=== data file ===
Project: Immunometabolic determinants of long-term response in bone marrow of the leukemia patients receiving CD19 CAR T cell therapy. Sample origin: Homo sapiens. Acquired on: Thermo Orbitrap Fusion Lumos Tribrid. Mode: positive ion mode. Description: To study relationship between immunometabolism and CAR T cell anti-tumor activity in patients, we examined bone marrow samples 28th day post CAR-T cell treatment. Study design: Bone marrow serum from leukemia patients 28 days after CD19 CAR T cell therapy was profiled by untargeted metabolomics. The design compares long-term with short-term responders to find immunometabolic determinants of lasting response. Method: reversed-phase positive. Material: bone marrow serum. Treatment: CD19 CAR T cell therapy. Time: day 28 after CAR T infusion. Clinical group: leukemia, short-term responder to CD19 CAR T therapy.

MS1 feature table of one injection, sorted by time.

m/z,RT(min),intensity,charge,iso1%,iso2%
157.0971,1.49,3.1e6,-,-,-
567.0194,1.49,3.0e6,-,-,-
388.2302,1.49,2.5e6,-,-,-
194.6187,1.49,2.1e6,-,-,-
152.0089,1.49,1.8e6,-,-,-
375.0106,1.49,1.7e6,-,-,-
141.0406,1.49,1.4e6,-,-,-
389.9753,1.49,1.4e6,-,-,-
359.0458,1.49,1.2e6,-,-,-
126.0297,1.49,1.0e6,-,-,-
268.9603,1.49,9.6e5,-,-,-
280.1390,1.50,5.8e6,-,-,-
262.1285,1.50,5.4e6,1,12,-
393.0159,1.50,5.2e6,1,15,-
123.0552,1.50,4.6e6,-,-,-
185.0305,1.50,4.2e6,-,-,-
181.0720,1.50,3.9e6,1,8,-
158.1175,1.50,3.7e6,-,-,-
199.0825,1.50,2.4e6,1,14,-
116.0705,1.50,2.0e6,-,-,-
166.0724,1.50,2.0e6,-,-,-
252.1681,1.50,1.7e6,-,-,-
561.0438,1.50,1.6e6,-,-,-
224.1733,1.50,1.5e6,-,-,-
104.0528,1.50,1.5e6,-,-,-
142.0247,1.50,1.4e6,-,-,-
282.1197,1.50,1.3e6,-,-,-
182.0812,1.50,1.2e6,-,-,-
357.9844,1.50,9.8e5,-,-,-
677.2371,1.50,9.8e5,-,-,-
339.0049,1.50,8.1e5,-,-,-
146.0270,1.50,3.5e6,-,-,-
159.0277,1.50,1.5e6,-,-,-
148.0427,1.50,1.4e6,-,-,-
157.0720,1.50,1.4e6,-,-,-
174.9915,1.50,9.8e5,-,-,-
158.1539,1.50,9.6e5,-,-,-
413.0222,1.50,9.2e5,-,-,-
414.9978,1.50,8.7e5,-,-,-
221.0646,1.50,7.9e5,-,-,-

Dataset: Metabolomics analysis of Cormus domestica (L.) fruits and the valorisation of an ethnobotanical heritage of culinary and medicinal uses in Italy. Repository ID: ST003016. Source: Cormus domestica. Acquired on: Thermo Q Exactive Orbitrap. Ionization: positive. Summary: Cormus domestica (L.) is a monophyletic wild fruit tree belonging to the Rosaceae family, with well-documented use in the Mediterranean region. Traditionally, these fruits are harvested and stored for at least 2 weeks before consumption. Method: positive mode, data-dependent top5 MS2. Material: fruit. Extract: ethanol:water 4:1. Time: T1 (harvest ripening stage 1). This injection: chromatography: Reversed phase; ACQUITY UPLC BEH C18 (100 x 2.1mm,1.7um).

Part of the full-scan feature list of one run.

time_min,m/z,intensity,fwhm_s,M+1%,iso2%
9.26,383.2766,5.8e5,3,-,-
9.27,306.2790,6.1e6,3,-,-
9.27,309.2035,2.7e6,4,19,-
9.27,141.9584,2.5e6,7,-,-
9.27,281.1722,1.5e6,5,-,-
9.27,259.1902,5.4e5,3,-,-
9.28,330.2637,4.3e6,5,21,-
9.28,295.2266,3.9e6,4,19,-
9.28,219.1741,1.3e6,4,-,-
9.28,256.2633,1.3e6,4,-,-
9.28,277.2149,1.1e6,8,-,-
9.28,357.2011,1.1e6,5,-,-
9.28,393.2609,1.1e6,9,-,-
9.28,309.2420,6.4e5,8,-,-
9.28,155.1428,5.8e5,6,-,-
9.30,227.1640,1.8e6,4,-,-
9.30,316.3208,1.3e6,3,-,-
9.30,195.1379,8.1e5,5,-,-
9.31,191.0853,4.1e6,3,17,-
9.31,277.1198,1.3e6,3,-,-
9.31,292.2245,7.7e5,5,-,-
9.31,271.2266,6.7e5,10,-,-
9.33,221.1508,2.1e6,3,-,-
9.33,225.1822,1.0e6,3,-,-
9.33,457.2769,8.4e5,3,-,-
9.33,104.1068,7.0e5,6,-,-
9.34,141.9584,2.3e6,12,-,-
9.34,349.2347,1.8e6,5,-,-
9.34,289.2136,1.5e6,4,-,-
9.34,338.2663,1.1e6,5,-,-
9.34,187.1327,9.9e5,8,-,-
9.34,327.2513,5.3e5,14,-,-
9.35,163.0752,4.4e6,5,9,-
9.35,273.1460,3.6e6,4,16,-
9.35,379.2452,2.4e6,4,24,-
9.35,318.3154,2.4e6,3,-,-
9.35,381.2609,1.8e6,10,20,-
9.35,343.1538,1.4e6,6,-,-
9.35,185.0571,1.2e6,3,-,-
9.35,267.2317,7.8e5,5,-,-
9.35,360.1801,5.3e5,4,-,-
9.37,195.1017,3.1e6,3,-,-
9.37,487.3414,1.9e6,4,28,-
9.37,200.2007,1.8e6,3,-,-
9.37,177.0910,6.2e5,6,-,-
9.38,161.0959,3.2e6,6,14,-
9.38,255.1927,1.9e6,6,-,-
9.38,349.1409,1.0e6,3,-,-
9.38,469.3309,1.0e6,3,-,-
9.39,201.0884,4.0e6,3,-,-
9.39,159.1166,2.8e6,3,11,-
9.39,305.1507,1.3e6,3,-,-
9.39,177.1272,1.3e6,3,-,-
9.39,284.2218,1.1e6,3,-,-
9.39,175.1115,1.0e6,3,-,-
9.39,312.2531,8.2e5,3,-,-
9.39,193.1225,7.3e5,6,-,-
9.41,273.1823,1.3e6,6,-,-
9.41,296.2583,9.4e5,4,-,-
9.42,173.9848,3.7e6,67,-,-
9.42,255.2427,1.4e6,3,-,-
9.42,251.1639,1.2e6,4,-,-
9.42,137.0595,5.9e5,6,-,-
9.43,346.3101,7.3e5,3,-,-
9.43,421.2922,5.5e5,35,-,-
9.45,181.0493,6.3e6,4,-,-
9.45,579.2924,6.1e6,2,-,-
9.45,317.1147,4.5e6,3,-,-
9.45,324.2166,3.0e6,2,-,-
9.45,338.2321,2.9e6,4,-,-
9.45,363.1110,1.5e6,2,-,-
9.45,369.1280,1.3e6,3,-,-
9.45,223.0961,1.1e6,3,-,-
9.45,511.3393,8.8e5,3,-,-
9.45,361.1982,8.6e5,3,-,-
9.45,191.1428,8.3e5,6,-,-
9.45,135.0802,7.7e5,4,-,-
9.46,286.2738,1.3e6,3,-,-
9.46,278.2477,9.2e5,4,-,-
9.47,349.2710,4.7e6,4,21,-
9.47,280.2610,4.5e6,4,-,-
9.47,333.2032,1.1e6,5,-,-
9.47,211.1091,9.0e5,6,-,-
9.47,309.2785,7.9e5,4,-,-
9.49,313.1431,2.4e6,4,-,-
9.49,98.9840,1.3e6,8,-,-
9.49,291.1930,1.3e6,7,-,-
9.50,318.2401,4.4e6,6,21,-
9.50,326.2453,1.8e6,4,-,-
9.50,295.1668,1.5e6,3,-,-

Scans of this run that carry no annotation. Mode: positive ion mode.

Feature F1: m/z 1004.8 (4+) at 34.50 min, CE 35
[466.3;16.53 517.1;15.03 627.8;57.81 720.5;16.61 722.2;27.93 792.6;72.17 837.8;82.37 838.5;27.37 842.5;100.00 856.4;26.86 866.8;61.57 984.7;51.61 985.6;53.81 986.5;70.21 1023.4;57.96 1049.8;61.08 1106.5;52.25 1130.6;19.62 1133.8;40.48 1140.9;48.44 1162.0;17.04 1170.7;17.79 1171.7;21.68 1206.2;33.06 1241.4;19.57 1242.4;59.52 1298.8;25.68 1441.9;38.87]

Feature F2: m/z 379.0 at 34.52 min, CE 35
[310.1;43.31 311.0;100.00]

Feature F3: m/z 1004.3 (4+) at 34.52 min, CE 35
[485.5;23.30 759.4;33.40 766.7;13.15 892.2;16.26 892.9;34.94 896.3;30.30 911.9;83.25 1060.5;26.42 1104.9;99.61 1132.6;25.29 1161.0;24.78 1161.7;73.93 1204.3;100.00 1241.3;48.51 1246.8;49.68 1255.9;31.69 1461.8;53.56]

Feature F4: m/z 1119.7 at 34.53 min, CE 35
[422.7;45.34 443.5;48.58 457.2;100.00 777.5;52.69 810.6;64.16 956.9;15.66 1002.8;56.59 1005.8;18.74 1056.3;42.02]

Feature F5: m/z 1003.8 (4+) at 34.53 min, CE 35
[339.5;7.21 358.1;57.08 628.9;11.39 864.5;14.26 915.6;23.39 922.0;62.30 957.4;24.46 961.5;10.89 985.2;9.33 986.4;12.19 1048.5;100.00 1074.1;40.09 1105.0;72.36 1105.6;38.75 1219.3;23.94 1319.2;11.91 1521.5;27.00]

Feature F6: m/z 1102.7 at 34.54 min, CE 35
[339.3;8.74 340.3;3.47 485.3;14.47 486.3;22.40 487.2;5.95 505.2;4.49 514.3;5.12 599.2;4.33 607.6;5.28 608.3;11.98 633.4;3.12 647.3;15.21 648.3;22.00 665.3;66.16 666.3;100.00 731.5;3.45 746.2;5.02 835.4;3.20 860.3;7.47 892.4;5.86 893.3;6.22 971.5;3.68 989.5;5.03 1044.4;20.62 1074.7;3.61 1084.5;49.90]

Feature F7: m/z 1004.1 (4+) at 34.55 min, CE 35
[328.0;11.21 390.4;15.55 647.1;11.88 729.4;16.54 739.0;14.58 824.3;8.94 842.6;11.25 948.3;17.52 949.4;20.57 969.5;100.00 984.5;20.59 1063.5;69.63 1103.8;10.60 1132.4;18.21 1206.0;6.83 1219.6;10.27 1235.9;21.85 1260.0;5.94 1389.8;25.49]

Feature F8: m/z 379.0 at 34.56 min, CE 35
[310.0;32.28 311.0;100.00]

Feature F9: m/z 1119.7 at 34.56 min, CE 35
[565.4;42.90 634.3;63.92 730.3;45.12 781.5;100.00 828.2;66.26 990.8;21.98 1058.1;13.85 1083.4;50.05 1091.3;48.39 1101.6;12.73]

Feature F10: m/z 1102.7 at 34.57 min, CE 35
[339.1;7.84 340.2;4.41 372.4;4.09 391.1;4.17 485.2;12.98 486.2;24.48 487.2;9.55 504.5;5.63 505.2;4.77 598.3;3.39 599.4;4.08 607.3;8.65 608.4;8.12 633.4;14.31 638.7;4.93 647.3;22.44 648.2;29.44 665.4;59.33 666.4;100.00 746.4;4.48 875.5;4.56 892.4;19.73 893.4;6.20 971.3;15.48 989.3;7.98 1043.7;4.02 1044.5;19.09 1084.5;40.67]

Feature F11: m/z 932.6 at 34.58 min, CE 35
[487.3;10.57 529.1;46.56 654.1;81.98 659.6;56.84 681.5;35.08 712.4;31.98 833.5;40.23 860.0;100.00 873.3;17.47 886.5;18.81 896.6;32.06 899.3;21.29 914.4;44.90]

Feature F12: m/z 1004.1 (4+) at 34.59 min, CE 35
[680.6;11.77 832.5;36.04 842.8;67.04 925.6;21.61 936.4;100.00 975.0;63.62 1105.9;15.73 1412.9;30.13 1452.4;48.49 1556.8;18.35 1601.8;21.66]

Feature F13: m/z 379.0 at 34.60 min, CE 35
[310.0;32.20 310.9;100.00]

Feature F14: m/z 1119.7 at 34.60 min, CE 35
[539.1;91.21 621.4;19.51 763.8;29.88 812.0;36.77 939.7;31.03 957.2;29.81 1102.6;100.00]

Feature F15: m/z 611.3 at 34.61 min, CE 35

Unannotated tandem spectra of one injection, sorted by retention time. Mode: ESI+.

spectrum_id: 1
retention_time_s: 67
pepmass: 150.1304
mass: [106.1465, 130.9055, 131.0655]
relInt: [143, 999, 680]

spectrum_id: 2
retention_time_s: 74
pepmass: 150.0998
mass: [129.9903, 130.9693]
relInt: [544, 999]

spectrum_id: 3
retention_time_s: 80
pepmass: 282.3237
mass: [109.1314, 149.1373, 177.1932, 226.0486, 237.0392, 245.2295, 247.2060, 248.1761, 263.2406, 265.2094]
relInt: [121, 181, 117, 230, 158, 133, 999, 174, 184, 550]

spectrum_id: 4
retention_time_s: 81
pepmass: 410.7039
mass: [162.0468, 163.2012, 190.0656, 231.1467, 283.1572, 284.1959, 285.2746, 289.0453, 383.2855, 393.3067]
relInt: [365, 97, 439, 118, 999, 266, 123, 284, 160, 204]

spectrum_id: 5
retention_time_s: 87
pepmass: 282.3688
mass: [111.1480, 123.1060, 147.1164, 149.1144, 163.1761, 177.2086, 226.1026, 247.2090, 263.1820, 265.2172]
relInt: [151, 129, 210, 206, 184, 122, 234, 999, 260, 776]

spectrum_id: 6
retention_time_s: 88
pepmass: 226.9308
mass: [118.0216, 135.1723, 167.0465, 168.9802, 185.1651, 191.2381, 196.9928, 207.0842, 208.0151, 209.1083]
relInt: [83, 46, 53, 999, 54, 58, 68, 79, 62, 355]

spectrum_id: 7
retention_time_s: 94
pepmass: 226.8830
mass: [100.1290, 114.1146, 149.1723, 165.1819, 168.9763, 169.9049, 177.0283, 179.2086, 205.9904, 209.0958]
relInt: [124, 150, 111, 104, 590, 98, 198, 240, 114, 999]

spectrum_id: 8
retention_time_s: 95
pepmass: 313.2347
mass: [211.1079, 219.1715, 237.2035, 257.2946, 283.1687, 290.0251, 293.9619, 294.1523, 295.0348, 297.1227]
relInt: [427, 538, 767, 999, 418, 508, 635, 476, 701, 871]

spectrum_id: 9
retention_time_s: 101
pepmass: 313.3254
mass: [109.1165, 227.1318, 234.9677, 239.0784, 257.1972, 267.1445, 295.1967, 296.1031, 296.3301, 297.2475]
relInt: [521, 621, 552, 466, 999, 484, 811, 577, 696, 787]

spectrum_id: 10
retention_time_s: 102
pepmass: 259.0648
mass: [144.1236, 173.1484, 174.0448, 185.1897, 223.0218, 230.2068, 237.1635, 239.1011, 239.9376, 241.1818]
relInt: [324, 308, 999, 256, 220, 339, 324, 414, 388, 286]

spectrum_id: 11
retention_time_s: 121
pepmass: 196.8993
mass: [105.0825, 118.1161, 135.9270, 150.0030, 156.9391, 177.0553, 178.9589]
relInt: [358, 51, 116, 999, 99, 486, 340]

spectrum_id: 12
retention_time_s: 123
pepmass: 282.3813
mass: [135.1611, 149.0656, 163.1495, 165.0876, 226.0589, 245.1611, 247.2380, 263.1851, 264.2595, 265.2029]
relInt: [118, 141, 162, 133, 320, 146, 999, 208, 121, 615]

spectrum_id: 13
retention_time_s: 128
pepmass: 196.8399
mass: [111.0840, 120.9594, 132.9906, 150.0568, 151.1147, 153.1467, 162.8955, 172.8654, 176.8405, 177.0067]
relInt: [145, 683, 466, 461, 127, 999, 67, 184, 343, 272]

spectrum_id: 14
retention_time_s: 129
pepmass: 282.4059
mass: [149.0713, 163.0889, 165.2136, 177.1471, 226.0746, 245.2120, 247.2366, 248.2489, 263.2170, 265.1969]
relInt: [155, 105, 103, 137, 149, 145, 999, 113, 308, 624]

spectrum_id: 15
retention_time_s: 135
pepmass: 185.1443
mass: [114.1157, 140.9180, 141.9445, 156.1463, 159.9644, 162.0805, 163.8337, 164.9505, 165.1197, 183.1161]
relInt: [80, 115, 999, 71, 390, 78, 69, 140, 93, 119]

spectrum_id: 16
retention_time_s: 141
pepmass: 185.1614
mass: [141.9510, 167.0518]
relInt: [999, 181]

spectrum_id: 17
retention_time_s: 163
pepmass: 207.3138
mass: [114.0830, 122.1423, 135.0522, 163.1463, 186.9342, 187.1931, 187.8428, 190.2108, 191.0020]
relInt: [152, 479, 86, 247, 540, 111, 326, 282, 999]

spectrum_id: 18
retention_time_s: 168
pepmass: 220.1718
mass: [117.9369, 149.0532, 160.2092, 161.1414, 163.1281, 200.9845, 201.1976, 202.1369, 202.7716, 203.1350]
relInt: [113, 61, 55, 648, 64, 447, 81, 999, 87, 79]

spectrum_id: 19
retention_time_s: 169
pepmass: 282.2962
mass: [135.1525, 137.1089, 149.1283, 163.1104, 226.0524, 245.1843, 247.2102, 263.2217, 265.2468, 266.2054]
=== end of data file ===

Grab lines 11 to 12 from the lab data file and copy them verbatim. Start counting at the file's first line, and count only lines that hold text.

389.9753,1.49,1.4e6,-,-,-
359.0458,1.49,1.2e6,-,-,-